Study Guide

The Nicomachean Ethics Book 3, Chapter 2 (1111b4-1112a17)

By Aristotle

Book 3, Chapter 2 (1111b4-1112a17)

  • Next up: choice. Choice is voluntary, but not in the same category of voluntary as things that children and animals can participate in (since children and animals are not rational).
  • Aristotle says that if we think choice is related to desire, spiritedness, wish, or opinion, we're mightily mistaken. Desire deals in pleasure and pain, but choice doesn't.
  • He dismisses any relationship of choice to spiritedness outright. And as for wishing...well, choice has nothing to do with impossibilities, as wishing often does.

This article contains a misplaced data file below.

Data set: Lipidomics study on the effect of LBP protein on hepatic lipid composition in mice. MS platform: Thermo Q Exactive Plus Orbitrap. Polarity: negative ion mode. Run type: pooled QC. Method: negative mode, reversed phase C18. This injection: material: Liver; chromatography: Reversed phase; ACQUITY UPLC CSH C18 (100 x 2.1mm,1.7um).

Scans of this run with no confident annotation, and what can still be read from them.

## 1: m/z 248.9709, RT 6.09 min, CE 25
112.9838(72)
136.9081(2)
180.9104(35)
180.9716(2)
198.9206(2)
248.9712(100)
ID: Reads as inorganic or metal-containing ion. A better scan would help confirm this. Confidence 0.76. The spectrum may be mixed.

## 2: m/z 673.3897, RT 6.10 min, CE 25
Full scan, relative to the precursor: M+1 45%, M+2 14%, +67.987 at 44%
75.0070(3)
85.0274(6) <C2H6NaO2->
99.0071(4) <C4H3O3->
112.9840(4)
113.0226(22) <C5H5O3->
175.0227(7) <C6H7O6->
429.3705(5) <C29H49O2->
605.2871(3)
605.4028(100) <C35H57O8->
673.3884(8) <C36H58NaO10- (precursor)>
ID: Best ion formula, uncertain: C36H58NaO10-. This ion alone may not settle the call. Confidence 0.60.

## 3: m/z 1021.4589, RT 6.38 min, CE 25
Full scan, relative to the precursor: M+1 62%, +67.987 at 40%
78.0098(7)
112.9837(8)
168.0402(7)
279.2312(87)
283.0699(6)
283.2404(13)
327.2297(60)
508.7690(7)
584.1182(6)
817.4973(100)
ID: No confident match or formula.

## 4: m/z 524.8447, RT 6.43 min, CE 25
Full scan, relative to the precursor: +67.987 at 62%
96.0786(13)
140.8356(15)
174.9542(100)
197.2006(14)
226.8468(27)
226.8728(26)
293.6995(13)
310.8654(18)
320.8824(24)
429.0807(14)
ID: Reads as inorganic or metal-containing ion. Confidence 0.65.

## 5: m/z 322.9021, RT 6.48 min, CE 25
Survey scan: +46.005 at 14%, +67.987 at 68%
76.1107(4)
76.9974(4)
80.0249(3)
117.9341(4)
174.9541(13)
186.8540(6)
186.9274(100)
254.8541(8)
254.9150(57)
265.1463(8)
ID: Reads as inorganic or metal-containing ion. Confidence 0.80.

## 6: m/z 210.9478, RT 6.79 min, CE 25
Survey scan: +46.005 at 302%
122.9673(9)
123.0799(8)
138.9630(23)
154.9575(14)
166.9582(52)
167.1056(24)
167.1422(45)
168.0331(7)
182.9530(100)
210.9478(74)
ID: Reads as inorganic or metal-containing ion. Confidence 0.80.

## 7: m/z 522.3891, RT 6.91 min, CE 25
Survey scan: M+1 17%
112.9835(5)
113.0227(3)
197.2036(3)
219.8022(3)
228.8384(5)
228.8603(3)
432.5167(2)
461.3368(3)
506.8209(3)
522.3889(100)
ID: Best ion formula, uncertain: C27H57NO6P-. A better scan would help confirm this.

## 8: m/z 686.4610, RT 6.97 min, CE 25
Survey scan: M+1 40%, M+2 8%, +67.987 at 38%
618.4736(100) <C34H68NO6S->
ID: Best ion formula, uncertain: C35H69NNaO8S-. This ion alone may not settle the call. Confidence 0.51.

• Choice has to be something we can bring about ourselves, and unlike wishing, has nothing to do with the end of something.
  • Choice is about the means—how to achieve what we want.
  • And choice is not opinion.
  • On one hand "opining" about something delays choice, which is a kind of action.
  • On the other, you can opine about what is best and still choose the worse thing.
  • So what is choice? It's definitely voluntary, even though not all voluntary things are something to be chosen.
  • Aristotle ends by saying that it might be the product of deliberation.